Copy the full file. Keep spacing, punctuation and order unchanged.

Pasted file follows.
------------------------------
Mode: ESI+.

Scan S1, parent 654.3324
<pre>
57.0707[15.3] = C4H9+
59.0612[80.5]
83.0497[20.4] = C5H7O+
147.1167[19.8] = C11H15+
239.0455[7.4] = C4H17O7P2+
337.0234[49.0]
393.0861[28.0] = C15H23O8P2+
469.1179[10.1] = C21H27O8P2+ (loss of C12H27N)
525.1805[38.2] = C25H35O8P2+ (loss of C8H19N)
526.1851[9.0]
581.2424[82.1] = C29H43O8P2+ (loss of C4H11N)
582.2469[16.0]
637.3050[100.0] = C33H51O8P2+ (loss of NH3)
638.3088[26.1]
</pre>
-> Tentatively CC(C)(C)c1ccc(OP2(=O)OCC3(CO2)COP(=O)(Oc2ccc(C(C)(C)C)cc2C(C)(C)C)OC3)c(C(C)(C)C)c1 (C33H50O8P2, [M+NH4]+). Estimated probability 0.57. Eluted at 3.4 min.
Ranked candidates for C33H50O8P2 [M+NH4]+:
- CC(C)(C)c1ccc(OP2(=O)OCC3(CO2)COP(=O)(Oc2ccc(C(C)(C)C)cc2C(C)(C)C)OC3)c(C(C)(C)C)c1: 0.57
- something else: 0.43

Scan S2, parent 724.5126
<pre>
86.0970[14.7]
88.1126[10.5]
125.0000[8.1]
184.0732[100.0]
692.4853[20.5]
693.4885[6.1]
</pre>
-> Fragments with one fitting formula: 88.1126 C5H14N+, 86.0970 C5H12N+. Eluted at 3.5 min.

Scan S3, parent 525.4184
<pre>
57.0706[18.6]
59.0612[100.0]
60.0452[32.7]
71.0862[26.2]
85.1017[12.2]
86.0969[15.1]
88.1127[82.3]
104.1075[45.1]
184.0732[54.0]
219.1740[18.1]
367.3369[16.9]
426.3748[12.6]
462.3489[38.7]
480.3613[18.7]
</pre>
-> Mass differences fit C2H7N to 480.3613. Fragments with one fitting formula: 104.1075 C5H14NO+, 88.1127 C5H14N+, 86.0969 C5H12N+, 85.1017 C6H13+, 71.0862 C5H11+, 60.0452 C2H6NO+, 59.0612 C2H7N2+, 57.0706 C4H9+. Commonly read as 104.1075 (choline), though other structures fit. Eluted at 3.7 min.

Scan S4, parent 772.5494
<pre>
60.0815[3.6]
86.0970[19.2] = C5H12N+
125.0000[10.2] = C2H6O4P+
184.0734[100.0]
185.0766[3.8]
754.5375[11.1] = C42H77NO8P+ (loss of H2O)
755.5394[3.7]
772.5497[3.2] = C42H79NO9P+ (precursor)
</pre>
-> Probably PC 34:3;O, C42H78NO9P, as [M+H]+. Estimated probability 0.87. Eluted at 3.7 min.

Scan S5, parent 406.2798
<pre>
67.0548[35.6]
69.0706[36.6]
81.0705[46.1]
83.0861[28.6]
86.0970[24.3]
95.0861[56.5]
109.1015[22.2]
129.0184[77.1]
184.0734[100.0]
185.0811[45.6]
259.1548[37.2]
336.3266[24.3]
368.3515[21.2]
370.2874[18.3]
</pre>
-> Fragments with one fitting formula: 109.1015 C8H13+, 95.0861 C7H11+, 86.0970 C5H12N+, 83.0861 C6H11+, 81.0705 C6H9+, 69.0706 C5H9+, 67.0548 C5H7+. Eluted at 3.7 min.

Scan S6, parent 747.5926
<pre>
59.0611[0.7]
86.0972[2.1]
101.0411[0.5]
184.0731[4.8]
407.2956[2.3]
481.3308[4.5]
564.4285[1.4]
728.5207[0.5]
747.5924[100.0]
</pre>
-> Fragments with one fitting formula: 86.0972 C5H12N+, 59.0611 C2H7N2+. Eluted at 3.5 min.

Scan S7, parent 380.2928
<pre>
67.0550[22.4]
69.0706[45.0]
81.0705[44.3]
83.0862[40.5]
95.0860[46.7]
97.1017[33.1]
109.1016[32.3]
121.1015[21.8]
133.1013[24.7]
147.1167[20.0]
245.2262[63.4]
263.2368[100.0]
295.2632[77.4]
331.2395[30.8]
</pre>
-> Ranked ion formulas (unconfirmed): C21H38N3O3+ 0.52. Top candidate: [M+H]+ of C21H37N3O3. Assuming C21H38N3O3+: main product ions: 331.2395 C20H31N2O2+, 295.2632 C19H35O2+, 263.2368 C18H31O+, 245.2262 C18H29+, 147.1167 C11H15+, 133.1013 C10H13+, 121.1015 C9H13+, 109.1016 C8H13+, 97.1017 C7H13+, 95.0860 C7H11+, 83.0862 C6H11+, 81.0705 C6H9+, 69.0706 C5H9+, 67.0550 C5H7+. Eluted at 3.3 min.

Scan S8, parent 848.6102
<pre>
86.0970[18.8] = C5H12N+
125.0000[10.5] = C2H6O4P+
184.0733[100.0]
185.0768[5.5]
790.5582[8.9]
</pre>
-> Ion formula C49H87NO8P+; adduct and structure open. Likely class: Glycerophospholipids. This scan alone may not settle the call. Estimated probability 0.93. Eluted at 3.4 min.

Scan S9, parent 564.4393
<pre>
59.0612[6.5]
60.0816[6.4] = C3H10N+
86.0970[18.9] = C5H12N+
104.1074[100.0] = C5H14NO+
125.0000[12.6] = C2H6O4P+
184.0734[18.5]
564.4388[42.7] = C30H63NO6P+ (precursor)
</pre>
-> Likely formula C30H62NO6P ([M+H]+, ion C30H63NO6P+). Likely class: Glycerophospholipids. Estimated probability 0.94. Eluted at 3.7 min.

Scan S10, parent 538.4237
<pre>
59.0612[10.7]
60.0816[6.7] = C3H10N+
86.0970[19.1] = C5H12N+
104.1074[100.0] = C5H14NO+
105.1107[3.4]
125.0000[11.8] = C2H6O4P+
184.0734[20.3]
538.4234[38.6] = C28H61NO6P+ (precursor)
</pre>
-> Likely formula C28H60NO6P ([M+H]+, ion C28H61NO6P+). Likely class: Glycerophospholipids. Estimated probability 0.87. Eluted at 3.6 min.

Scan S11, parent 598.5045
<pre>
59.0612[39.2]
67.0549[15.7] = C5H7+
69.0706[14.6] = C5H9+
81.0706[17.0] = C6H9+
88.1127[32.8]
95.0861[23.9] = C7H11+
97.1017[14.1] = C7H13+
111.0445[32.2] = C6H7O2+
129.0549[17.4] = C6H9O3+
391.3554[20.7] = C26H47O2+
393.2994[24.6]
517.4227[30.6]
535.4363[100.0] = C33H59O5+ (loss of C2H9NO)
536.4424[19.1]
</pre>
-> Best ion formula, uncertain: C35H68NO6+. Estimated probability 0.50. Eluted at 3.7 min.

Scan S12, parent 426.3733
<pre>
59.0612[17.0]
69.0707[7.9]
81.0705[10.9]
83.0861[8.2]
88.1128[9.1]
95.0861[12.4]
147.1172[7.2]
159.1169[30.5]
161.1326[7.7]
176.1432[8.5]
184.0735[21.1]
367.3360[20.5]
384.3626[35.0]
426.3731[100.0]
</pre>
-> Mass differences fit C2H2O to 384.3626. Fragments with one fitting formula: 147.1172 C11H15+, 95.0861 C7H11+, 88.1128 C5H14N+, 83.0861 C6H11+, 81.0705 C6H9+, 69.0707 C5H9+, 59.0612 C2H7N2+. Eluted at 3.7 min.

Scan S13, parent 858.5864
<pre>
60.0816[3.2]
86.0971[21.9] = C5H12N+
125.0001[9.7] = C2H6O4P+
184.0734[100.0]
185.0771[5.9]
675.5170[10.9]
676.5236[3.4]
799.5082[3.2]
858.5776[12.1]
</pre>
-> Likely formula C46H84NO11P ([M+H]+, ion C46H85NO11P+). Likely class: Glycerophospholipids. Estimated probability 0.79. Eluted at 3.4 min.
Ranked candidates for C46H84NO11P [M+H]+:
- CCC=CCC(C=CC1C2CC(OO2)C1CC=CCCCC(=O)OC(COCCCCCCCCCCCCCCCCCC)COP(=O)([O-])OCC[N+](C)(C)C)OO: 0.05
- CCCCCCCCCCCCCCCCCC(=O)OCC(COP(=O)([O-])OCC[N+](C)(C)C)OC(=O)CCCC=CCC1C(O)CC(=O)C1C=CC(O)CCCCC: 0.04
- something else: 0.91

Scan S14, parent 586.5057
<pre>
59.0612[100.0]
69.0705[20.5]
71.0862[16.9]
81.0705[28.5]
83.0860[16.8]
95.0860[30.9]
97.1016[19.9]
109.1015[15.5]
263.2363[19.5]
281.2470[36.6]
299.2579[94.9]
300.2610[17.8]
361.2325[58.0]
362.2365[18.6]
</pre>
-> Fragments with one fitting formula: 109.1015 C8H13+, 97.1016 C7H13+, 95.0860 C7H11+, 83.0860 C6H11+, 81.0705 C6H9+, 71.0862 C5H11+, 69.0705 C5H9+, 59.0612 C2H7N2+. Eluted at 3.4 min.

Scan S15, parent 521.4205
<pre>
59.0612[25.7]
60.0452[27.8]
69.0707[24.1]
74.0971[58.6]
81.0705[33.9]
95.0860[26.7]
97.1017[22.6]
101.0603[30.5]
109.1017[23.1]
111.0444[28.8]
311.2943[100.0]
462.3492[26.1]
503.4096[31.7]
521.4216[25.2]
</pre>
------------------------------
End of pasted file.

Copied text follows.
Mode: ESI+.

Scan S1, parent 654.3324
<pre>
57.0707[15.3] = C4H9+
59.0612[80.5]
83.0497[20.4] = C5H7O+
147.1167[19.8] = C11H15+
239.0455[7.4] = C4H17O7P2+
337.0234[49.0]
393.0861[28.0] = C15H23O8P2+
469.1179[10.1] = C21H27O8P2+ (loss of C12H27N)
525.1805[38.2] = C25H35O8P2+ (loss of C8H19N)
526.1851[9.0]
581.2424[82.1] = C29H43O8P2+ (loss of C4H11N)
582.2469[16.0]
637.3050[100.0] = C33H51O8P2+ (loss of NH3)
638.3088[26.1]
</pre>
-> Tentatively CC(C)(C)c1ccc(OP2(=O)OCC3(CO2)COP(=O)(Oc2ccc(C(C)(C)C)cc2C(C)(C)C)OC3)c(C(C)(C)C)c1 (C33H50O8P2, [M+NH4]+). Estimated probability 0.57. Eluted at 3.4 min.
Ranked candidates for C33H50O8P2 [M+NH4]+:
- CC(C)(C)c1ccc(OP2(=O)OCC3(CO2)COP(=O)(Oc2ccc(C(C)(C)C)cc2C(C)(C)C)OC3)c(C(C)(C)C)c1: 0.57
- something else: 0.43

Scan S2, parent 724.5126
<pre>
86.0970[14.7]
88.1126[10.5]
125.0000[8.1]
184.0732[100.0]
692.4853[20.5]
693.4885[6.1]
</pre>
-> Fragments with one fitting formula: 88.1126 C5H14N+, 86.0970 C5H12N+. Eluted at 3.5 min.

Scan S3, parent 525.4184
<pre>
57.0706[18.6]
59.0612[100.0]
60.0452[32.7]
71.0862[26.2]
85.1017[12.2]
86.0969[15.1]
88.1127[82.3]
104.1075[45.1]
184.0732[54.0]
219.1740[18.1]
367.3369[16.9]
426.3748[12.6]
462.3489[38.7]
480.3613[18.7]
</pre>
-> Mass differences fit C2H7N to 480.3613. Fragments with one fitting formula: 104.1075 C5H14NO+, 88.1127 C5H14N+, 86.0969 C5H12N+, 85.1017 C6H13+, 71.0862 C5H11+, 60.0452 C2H6NO+, 59.0612 C2H7N2+, 57.0706 C4H9+. Commonly read as 104.1075 (choline), though other structures fit. Eluted at 3.7 min.

Scan S4, parent 772.5494
<pre>
60.0815[3.6]
86.0970[19.2] = C5H12N+
125.0000[10.2] = C2H6O4P+
184.0734[100.0]
185.0766[3.8]
754.5375[11.1] = C42H77NO8P+ (loss of H2O)
755.5394[3.7]
772.5497[3.2] = C42H79NO9P+ (precursor)
</pre>
-> Probably PC 34:3;O, C42H78NO9P, as [M+H]+. Estimated probability 0.87. Eluted at 3.7 min.

Scan S5, parent 406.2798
<pre>
67.0548[35.6]
69.0706[36.6]
81.0705[46.1]
83.0861[28.6]
86.0970[24.3]
95.0861[56.5]
109.1015[22.2]
129.0184[77.1]
184.0734[100.0]
185.0811[45.6]
259.1548[37.2]
336.3266[24.3]
368.3515[21.2]
370.2874[18.3]
</pre>
-> Fragments with one fitting formula: 109.1015 C8H13+, 95.0861 C7H11+, 86.0970 C5H12N+, 83.0861 C6H11+, 81.0705 C6H9+, 69.0706 C5H9+, 67.0548 C5H7+. Eluted at 3.7 min.

Scan S6, parent 747.5926
<pre>
59.0611[0.7]
86.0972[2.1]
101.0411[0.5]
184.0731[4.8]
407.2956[2.3]
481.3308[4.5]
564.4285[1.4]
728.5207[0.5]
747.5924[100.0]
</pre>
-> Fragments with one fitting formula: 86.0972 C5H12N+, 59.0611 C2H7N2+. Eluted at 3.5 min.

Scan S7, parent 380.2928
<pre>
67.0550[22.4]
69.0706[45.0]
81.0705[44.3]
83.0862[40.5]
95.0860[46.7]
97.1017[33.1]
109.1016[32.3]
121.1015[21.8]
133.1013[24.7]
147.1167[20.0]
245.2262[63.4]
263.2368[100.0]
295.2632[77.4]
331.2395[30.8]
</pre>
-> Ranked ion formulas (unconfirmed): C21H38N3O3+ 0.52. Top candidate: [M+H]+ of C21H37N3O3. Assuming C21H38N3O3+: main product ions: 331.2395 C20H31N2O2+, 295.2632 C19H35O2+, 263.2368 C18H31O+, 245.2262 C18H29+, 147.1167 C11H15+, 133.1013 C10H13+, 121.1015 C9H13+, 109.1016 C8H13+, 97.1017 C7H13+, 95.0860 C7H11+, 83.0862 C6H11+, 81.0705 C6H9+, 69.0706 C5H9+, 67.0550 C5H7+. Eluted at 3.3 min.

Scan S8, parent 848.6102
<pre>
86.0970[18.8] = C5H12N+
125.0000[10.5] = C2H6O4P+
184.0733[100.0]
185.0768[5.5]
790.5582[8.9]
</pre>
-> Ion formula C49H87NO8P+; adduct and structure open. Likely class: Glycerophospholipids. This scan alone may not settle the call. Estimated probability 0.93. Eluted at 3.4 min.

Scan S9, parent 564.4393
<pre>
59.0612[6.5]
60.0816[6.4] = C3H10N+
86.0970[18.9] = C5H12N+
104.1074[100.0] = C5H14NO+
125.0000[12.6] = C2H6O4P+
184.0734[18.5]
564.4388[42.7] = C30H63NO6P+ (precursor)
</pre>
-> Likely formula C30H62NO6P ([M+H]+, ion C30H63NO6P+). Likely class: Glycerophospholipids. Estimated probability 0.94. Eluted at 3.7 min.

Scan S10, parent 538.4237
<pre>
59.0612[10.7]
60.0816[6.7] = C3H10N+
86.0970[19.1] = C5H12N+
104.1074[100.0] = C5H14NO+
105.1107[3.4]
125.0000[11.8] = C2H6O4P+
184.0734[20.3]
538.4234[38.6] = C28H61NO6P+ (precursor)
</pre>
-> Likely formula C28H60NO6P ([M+H]+, ion C28H61NO6P+). Likely class: Glycerophospholipids. Estimated probability 0.87. Eluted at 3.6 min.

Scan S11, parent 598.5045
<pre>
59.0612[39.2]
67.0549[15.7] = C5H7+
69.0706[14.6] = C5H9+
81.0706[17.0] = C6H9+
88.1127[32.8]
95.0861[23.9] = C7H11+
97.1017[14.1] = C7H13+
111.0445[32.2] = C6H7O2+
129.0549[17.4] = C6H9O3+
391.3554[20.7] = C26H47O2+
393.2994[24.6]
517.4227[30.6]
535.4363[100.0] = C33H59O5+ (loss of C2H9NO)
536.4424[19.1]
</pre>
-> Best ion formula, uncertain: C35H68NO6+. Estimated probability 0.50. Eluted at 3.7 min.

Scan S12, parent 426.3733
<pre>
59.0612[17.0]
69.0707[7.9]
81.0705[10.9]
83.0861[8.2]
88.1128[9.1]
95.0861[12.4]
147.1172[7.2]
159.1169[30.5]
161.1326[7.7]
176.1432[8.5]
184.0735[21.1]
367.3360[20.5]
384.3626[35.0]
426.3731[100.0]
</pre>
-> Mass differences fit C2H2O to 384.3626. Fragments with one fitting formula: 147.1172 C11H15+, 95.0861 C7H11+, 88.1128 C5H14N+, 83.0861 C6H11+, 81.0705 C6H9+, 69.0707 C5H9+, 59.0612 C2H7N2+. Eluted at 3.7 min.

Scan S13, parent 858.5864
<pre>
60.0816[3.2]
86.0971[21.9] = C5H12N+
125.0001[9.7] = C2H6O4P+
184.0734[100.0]
185.0771[5.9]
675.5170[10.9]
676.5236[3.4]
799.5082[3.2]
858.5776[12.1]
</pre>
-> Likely formula C46H84NO11P ([M+H]+, ion C46H85NO11P+). Likely class: Glycerophospholipids. Estimated probability 0.79. Eluted at 3.4 min.
Ranked candidates for C46H84NO11P [M+H]+:
- CCC=CCC(C=CC1C2CC(OO2)C1CC=CCCCC(=O)OC(COCCCCCCCCCCCCCCCCCC)COP(=O)([O-])OCC[N+](C)(C)C)OO: 0.05
- CCCCCCCCCCCCCCCCCC(=O)OCC(COP(=O)([O-])OCC[N+](C)(C)C)OC(=O)CCCC=CCC1C(O)CC(=O)C1C=CC(O)CCCCC: 0.04
- something else: 0.91

Scan S14, parent 586.5057
<pre>
59.0612[100.0]
69.0705[20.5]
71.0862[16.9]
81.0705[28.5]
83.0860[16.8]
95.0860[30.9]
97.1016[19.9]
109.1015[15.5]
263.2363[19.5]
281.2470[36.6]
299.2579[94.9]
300.2610[17.8]
361.2325[58.0]
362.2365[18.6]
</pre>
-> Fragments with one fitting formula: 109.1015 C8H13+, 97.1016 C7H13+, 95.0860 C7H11+, 83.0860 C6H11+, 81.0705 C6H9+, 71.0862 C5H11+, 69.0705 C5H9+, 59.0612 C2H7N2+. Eluted at 3.4 min.

Scan S15, parent 521.4205
<pre>
59.0612[25.7]
60.0452[27.8]
69.0707[24.1]
74.0971[58.6]
81.0705[33.9]
95.0860[26.7]
97.1017[22.6]
101.0603[30.5]
109.1017[23.1]
111.0444[28.8]
311.2943[100.0]
462.3492[26.1]
503.4096[31.7]
521.4216[25.2]
</pre>